Criticisms I Have Heard of the Film


1.   not impressed w/ the visual style – not that beautiful


Everyone’s entitled to their opinion. You could also not be impressed with Poussin’s ‘The holy family on the steps’ but I’ve got twenty million says you’re wrong.


2.  not impressed w/ tone – too overbearing/overpowering


Everyone’s entitled to their opinion. Yours is wrong.


3.  can’t identify w/ characters




4.  Too self-indulgent, too referential both to film and the Greeks. I hate Greeks.


You probably also hated Eliot’s Wasteland, I presume?


5.  overly dramatic, overly intense, pretentious


I hate when people make these statements without justification as if there is something inherently wrong with being dramatic, intense, or pretentious. It’s merely a question of whether it works or not.


6.  The Greek statues were corny looking pieces of junk, and he spends way too much time staring at them.


Some have criticized the corny-looking Greek statues. They were corny looking compared to the best Greek art. But that’s on purpose. The periodic tracking shots of them are meant to allow one to reflect on the film as it relates to The Odyssey (or whatever themes you discern) as well as one’s own life. It’s important they not be fine Greek statues, because one isn’t supposed to look at them and think, “God damn, that’s a great bust” or “is that a Michelangelo?” One isn’t supposed to stare AT them, but through them, while the wheels turn (in your heart first—then more in your head later). I think it’s rare (although Wong Kar-Wai among other great “pausers” do it all the time) to be able to do this meditation-thinking during the primary viewing experience, rather than simply having the entire plot thrust upon oneself en block, ravishment by ravishment, allowing reflection only after it’s all over. Which would just be entertainment.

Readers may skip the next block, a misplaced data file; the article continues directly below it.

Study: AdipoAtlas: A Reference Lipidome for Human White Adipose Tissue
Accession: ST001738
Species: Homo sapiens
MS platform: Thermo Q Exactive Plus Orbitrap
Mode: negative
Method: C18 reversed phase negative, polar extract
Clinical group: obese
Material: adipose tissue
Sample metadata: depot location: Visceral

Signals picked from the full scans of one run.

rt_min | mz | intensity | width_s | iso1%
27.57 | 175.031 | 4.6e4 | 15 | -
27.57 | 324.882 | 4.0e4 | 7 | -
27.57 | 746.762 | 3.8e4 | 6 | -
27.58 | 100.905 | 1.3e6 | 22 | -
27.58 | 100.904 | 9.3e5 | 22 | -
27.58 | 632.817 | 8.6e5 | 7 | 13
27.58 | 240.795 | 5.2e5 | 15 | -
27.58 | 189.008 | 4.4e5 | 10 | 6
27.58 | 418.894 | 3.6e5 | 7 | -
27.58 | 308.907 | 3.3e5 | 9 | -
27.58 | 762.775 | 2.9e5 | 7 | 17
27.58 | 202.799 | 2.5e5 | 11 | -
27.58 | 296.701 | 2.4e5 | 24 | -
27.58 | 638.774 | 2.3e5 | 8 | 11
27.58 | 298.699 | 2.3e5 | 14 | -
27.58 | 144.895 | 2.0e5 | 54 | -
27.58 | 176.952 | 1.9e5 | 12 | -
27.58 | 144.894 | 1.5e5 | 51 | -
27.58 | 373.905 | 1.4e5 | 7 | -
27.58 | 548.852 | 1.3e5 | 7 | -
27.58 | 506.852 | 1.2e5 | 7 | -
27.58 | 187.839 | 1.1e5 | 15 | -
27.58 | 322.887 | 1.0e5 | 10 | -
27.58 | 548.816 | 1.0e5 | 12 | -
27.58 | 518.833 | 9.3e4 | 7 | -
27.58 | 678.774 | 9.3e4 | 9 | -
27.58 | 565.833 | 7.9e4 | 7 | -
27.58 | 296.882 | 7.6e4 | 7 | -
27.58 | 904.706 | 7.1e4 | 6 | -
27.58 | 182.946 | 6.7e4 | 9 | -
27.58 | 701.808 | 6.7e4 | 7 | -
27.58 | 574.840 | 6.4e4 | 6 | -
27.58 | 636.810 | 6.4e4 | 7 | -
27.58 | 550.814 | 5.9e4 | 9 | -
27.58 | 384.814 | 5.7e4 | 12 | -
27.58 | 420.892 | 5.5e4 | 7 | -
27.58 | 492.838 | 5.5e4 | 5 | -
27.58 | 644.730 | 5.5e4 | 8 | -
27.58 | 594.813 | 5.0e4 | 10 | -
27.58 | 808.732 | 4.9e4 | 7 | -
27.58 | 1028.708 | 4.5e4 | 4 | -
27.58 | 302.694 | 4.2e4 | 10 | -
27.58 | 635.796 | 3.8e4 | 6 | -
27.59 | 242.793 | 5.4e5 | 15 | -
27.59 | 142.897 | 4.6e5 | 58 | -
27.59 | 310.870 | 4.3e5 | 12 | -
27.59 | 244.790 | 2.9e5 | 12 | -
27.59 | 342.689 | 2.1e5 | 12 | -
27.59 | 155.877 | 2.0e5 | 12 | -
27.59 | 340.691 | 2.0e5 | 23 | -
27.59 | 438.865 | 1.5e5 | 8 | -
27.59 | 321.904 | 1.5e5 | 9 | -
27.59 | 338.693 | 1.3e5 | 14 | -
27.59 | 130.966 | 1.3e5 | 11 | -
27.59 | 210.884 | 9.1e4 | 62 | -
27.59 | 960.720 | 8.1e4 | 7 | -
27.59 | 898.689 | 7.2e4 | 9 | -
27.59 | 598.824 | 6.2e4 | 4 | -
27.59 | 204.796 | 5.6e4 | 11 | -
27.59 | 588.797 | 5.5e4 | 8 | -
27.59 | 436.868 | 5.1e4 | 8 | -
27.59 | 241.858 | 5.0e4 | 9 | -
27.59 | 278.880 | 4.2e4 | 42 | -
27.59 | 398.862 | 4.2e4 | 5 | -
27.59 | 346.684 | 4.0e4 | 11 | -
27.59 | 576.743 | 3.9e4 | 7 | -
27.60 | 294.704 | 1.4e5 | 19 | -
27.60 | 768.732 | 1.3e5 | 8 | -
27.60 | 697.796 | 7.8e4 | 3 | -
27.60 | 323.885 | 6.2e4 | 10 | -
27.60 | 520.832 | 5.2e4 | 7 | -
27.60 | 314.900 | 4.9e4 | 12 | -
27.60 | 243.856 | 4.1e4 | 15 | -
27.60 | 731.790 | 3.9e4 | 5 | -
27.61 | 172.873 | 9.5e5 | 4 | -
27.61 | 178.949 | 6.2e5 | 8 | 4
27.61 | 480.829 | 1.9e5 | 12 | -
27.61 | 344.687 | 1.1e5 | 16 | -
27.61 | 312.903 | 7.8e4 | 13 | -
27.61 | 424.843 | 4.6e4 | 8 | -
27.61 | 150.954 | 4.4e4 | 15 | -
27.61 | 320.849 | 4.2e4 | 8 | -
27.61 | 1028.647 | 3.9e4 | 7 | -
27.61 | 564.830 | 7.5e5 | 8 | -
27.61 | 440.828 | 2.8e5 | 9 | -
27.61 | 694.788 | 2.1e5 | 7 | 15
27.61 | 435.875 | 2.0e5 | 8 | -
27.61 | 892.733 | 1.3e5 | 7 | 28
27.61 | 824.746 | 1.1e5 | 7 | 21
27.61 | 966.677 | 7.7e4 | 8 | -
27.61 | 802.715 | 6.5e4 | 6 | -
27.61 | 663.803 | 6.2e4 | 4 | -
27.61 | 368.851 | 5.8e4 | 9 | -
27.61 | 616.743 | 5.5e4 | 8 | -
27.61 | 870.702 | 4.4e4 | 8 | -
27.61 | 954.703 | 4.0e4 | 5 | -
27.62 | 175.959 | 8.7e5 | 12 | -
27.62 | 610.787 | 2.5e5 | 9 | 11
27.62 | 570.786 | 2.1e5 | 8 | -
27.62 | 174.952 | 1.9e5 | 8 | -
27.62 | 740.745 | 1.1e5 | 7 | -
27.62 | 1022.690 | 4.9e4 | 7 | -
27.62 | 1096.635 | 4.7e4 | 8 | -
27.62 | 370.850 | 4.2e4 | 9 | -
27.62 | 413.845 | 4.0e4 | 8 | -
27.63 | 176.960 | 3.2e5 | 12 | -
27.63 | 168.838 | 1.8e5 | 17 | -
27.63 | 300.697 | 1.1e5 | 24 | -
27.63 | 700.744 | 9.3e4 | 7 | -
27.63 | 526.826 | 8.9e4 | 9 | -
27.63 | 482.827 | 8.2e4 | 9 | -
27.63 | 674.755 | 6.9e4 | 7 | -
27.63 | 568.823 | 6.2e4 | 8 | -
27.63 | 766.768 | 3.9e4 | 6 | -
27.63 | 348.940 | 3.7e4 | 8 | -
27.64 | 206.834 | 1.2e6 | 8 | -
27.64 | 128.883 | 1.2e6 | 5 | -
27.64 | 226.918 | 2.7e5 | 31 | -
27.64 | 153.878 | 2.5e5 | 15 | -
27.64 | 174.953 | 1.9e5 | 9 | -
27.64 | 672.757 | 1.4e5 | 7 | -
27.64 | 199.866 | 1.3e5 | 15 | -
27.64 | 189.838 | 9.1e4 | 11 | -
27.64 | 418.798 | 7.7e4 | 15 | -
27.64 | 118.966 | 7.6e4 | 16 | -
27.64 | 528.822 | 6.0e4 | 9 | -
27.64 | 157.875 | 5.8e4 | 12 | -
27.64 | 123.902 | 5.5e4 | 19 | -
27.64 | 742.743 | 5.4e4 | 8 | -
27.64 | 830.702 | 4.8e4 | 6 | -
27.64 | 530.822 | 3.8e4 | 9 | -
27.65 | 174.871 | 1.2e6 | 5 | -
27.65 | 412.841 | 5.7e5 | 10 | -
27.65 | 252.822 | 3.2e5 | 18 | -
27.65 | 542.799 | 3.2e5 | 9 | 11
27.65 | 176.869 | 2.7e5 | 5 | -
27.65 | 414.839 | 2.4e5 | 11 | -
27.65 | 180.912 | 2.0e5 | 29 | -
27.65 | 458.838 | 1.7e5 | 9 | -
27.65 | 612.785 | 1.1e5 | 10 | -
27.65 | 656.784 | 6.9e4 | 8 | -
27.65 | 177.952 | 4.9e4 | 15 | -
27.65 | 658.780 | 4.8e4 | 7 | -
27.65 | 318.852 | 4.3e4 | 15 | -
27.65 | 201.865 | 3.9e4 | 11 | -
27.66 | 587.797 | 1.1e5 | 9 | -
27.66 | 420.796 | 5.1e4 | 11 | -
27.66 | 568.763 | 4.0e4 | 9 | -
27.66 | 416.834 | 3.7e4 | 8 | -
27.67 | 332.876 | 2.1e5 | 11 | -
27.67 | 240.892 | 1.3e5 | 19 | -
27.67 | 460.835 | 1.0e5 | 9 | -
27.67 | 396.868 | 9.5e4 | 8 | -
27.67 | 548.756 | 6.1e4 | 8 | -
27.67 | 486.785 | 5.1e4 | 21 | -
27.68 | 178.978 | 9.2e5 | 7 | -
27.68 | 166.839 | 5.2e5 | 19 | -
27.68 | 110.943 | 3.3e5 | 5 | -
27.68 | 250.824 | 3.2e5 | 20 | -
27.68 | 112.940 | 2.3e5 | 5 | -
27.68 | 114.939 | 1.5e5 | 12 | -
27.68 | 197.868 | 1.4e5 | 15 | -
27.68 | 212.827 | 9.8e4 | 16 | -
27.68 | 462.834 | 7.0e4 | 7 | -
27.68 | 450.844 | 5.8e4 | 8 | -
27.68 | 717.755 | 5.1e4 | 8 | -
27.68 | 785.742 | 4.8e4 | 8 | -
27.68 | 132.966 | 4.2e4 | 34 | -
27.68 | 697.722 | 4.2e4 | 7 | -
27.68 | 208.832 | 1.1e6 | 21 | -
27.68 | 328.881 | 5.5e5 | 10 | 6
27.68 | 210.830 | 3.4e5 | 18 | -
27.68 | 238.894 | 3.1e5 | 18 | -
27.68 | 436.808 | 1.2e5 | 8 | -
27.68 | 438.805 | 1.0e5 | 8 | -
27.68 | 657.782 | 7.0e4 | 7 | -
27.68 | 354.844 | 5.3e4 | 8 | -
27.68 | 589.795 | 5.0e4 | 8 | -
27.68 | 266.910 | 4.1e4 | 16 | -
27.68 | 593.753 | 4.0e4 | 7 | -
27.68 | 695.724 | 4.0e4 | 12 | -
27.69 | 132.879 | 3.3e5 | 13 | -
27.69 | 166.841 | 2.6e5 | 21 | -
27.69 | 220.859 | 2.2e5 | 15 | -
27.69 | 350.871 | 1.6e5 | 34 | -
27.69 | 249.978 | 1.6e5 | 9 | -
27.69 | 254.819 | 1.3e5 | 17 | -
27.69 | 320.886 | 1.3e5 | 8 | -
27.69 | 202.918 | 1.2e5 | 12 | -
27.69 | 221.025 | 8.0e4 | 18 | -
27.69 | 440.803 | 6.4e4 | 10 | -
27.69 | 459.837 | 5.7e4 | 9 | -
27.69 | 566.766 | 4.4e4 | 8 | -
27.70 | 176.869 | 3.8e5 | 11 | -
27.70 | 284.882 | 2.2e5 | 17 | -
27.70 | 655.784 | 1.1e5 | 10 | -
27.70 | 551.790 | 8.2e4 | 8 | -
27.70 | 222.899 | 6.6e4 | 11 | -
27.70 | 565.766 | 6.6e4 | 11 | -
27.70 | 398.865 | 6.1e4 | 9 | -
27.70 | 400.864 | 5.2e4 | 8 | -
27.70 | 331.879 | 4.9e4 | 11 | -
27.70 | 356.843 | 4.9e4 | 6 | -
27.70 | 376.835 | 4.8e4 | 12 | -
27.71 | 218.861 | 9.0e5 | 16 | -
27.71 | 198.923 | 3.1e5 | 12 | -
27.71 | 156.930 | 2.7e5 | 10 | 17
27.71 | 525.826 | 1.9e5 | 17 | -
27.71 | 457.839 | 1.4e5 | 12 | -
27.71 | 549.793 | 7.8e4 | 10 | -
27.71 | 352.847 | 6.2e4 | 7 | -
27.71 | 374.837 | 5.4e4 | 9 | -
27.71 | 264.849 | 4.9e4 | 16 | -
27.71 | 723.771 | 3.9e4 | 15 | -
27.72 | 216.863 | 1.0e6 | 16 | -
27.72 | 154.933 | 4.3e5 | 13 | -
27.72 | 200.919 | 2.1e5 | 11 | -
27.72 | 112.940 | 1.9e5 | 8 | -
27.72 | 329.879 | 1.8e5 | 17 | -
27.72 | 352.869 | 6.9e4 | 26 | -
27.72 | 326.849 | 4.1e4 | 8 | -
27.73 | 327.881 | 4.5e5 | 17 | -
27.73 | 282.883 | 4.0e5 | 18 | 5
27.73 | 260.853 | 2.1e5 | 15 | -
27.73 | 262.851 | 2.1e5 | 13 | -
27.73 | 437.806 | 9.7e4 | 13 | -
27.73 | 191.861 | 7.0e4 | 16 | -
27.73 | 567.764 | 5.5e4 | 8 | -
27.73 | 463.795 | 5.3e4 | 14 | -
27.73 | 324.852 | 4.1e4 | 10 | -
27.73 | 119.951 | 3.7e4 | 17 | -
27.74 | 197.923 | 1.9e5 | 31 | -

Perhaps the most clearly articulated argument against the film would come from Tolstoy:


“As to the fourth method—that of interesting—it also is frequently confounded with art. One often hears it said, not only of a poem, a novel, or a picture, but even of a musical work, that it is interesting. What does this mean? To speak of an interesting work of art means either that we receive from a work of art information new to us, or that the work is not fully intelligible and that little by little, and with effort, we arrive at its meaning and experience a certain pleasure in this process of guessing it. In neither case has the interest anything in common with artistic impression. Art aims at infecting people with feeling experienced by the artist. But the mental effort necessary to enable the spectator, listener, or reader to assimilate the new information contained in the work, or to guess the puzzles propounded, by distracting him hinders the infection. And therefore the interestingness of a work not only has nothing to do with its excellence as a work of art, but rather hinders than assists artistic impression.”


Lang says The Odyssey is great because it cannot be broken down and deconstructed, but simply “is what it is,” take it or leave it. But this film obviously can be interpreted and dissected all day. Hardly a take it or leave it proposition. Thus, if you believe Tolstoy and Lang, then by definition this film is not great art. But damn what a glorious failure it is. See, eight pages later and I still can’t decide!